Thursday, February 14, 2008


A sweet Valentine's Day column from a most unlikely suspect.

"Valentine" meaning "sweetheart chosen on St. Valentine's Day" has been a word in English since c.1450. Choosing a sweetheart on this day originated in the 14th century as a custom in English and French court circles. The romantic association of the day is said to be from it being around the time when birds choose their mates.

"For this was on seynt Volantynys day
Whan euery bryd cometh there to chese his make."

[Chaucer, "Parlement of Foules," c.1381]

Probably the date was the informal first day of spring in whatever French region invented the custom (many surviving medieval calendars reckon the start of spring on the 7th or 22nd of February, and the date is within range of the Celtic Imbolg). No evidence connects Valentine's Day with the Roman Lupercalia (an 18th century theory) or to any romantic or avian quality in either of the two early Italian saints who had the name.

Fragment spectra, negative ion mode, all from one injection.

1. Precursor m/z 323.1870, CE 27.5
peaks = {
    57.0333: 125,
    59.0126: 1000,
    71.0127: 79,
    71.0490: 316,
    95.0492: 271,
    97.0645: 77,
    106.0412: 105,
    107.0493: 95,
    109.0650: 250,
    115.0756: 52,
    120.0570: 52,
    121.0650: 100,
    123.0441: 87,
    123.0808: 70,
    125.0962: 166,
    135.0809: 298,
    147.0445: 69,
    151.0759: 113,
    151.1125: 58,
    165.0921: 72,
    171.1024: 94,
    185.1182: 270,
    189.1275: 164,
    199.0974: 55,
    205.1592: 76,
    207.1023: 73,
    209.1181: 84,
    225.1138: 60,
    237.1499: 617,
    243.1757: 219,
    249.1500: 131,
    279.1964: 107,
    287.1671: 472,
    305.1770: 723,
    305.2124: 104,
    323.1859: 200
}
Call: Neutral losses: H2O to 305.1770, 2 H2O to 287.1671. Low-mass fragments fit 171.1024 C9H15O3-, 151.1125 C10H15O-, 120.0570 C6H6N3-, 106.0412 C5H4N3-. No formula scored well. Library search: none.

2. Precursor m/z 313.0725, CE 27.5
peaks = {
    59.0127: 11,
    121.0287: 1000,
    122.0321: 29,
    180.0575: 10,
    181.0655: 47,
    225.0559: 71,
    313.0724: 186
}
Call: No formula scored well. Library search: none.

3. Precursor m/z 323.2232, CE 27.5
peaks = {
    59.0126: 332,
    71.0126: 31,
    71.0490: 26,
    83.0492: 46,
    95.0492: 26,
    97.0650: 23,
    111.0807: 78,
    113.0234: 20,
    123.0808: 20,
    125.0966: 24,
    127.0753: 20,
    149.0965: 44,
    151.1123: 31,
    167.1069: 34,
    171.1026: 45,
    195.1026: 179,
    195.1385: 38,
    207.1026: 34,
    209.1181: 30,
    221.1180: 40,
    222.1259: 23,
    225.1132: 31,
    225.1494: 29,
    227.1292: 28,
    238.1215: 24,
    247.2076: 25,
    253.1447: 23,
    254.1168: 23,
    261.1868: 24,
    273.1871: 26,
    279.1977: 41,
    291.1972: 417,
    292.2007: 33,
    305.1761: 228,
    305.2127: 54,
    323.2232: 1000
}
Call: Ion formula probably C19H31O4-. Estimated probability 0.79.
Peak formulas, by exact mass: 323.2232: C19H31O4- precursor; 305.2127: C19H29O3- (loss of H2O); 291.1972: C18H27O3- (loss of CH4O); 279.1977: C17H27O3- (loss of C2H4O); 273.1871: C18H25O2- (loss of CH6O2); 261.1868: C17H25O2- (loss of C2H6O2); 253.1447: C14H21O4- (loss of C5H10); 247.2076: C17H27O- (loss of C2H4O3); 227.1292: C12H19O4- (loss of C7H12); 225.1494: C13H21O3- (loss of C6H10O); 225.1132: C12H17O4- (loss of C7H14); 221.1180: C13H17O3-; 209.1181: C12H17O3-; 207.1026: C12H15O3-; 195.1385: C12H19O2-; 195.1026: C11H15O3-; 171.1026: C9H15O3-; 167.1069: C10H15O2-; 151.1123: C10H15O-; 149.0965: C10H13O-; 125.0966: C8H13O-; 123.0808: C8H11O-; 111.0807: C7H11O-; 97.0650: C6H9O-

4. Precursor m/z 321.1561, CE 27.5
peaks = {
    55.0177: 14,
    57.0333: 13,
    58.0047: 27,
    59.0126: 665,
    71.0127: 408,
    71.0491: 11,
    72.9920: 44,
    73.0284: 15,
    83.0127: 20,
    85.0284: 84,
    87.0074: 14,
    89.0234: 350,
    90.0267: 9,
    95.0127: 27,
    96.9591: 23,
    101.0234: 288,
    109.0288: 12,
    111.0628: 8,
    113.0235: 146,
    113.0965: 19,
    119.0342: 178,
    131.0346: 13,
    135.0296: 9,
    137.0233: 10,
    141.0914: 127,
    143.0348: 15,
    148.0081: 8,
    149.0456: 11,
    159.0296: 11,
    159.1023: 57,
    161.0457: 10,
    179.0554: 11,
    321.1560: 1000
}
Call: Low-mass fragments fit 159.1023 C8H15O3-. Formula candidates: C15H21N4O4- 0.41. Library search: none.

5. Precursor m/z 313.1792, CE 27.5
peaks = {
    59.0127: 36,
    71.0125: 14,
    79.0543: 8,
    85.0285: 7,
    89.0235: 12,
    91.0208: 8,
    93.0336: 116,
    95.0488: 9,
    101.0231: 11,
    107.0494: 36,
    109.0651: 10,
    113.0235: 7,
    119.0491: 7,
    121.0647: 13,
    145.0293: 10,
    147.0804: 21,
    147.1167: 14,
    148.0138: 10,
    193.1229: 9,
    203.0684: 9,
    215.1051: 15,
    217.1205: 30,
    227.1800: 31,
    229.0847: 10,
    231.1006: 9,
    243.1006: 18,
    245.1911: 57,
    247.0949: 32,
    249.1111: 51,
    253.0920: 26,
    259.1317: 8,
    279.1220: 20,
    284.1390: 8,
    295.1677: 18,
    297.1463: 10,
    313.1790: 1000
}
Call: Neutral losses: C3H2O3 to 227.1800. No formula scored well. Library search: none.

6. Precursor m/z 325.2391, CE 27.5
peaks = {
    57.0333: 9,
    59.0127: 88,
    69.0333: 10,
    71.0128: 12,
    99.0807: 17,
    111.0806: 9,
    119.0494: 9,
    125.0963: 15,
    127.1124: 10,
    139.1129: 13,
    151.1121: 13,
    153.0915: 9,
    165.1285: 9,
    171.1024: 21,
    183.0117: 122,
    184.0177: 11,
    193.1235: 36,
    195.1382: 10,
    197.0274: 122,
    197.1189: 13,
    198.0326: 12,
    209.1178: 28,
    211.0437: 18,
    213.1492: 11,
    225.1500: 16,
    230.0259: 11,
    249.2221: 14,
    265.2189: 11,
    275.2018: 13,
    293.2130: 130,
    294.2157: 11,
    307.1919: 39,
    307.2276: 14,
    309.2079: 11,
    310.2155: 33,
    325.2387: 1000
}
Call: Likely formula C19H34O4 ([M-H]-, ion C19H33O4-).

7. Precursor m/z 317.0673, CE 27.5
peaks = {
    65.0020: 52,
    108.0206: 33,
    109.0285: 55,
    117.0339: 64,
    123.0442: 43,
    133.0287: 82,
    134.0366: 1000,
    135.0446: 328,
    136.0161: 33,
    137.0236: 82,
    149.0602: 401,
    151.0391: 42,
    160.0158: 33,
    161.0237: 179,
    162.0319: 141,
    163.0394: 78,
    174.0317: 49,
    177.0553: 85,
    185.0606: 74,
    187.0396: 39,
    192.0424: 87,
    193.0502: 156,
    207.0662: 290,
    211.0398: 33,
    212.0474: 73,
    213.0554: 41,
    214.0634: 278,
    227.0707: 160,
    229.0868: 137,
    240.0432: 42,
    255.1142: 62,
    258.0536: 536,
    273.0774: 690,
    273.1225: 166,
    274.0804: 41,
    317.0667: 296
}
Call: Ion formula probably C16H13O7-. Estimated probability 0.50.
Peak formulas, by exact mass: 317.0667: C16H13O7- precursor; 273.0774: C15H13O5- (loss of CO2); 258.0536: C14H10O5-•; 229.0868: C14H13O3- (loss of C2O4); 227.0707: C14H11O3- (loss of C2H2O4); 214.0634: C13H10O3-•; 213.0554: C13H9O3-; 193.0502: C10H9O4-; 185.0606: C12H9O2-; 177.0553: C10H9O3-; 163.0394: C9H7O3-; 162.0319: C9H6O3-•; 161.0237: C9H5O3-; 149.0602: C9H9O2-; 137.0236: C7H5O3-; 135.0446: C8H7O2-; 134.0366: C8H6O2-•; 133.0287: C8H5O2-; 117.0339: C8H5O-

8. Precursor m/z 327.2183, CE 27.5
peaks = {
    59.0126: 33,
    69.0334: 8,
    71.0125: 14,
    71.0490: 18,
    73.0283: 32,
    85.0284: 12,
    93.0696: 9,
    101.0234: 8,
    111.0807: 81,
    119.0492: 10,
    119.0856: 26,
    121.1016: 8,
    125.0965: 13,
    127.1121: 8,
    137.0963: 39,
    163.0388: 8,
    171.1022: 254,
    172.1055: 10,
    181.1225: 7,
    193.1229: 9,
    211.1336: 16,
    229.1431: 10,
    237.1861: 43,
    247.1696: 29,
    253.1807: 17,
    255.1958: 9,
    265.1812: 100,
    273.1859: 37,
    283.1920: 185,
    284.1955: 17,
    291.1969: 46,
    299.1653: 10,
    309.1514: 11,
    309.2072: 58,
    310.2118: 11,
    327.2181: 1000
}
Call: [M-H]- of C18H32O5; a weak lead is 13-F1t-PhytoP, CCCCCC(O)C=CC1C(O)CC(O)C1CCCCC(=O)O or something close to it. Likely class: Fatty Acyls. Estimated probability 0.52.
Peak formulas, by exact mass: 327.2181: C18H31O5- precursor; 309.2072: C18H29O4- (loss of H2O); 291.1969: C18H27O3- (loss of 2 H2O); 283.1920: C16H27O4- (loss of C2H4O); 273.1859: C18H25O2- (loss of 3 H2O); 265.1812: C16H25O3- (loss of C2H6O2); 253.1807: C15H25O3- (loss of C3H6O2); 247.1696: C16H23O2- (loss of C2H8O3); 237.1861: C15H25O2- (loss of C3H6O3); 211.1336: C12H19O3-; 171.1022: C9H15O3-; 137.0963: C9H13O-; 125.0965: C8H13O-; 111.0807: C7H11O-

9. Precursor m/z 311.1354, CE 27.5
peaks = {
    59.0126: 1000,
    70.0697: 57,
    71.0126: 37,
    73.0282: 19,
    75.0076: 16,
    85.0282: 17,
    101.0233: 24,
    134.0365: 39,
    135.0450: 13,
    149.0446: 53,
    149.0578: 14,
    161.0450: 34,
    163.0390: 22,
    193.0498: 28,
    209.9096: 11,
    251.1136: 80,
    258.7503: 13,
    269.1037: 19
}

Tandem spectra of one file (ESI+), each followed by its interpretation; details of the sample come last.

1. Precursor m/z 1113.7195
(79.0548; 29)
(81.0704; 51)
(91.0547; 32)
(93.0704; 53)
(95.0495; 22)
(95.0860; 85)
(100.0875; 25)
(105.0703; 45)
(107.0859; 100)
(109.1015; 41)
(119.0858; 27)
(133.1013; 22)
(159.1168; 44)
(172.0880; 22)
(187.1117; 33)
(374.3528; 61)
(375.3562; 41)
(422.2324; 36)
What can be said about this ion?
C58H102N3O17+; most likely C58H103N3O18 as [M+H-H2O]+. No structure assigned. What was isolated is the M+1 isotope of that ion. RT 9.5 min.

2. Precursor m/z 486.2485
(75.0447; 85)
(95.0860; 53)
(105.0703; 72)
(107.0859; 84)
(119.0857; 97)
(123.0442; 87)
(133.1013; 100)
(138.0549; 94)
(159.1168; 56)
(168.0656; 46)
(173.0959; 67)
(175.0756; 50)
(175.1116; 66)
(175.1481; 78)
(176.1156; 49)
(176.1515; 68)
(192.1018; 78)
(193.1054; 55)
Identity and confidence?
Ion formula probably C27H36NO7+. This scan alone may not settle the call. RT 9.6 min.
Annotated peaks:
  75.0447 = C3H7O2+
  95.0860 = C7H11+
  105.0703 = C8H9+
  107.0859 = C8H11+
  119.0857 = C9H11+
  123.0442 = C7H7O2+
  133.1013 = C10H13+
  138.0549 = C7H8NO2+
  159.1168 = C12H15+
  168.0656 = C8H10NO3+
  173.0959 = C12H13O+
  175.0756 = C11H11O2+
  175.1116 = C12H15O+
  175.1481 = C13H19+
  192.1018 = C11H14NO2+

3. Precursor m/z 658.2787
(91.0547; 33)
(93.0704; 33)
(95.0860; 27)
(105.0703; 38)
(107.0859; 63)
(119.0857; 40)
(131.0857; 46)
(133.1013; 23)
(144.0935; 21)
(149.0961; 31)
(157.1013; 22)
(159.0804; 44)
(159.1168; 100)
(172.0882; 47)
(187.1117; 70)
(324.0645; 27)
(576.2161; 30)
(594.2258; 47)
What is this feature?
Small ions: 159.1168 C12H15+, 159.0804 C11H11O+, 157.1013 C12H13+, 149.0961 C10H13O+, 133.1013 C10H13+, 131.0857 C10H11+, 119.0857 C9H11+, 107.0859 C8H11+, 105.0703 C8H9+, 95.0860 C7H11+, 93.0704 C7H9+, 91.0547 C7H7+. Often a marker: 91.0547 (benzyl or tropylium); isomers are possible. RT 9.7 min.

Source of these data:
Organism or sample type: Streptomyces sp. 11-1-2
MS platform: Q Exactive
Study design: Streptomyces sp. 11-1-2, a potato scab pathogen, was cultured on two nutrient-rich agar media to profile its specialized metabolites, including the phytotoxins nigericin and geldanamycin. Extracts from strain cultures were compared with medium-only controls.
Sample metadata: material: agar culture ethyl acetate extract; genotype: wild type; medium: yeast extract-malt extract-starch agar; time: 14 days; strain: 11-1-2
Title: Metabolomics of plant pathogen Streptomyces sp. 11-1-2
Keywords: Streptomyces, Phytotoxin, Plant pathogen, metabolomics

The custom of sending special cards or letters on this date flourished in England c.1840-1870, declined around the turn of the 20th century, and revived in the 1920s.

Latin Valentinus is from valentia "strength, capacity." That comes from the verb valere "be strong, be well, be worth, have power, be able," from the Proto-Indo-European base *wal- "be strong." This root also has descendants in wield (Old English weldan "to govern, possess, have control over"), and in the Germanic -wald "power," which forms the second element in many old Germanic personal names (e.g. Arnold; from Old High German Arenwald, literally "having the strength of an eagle").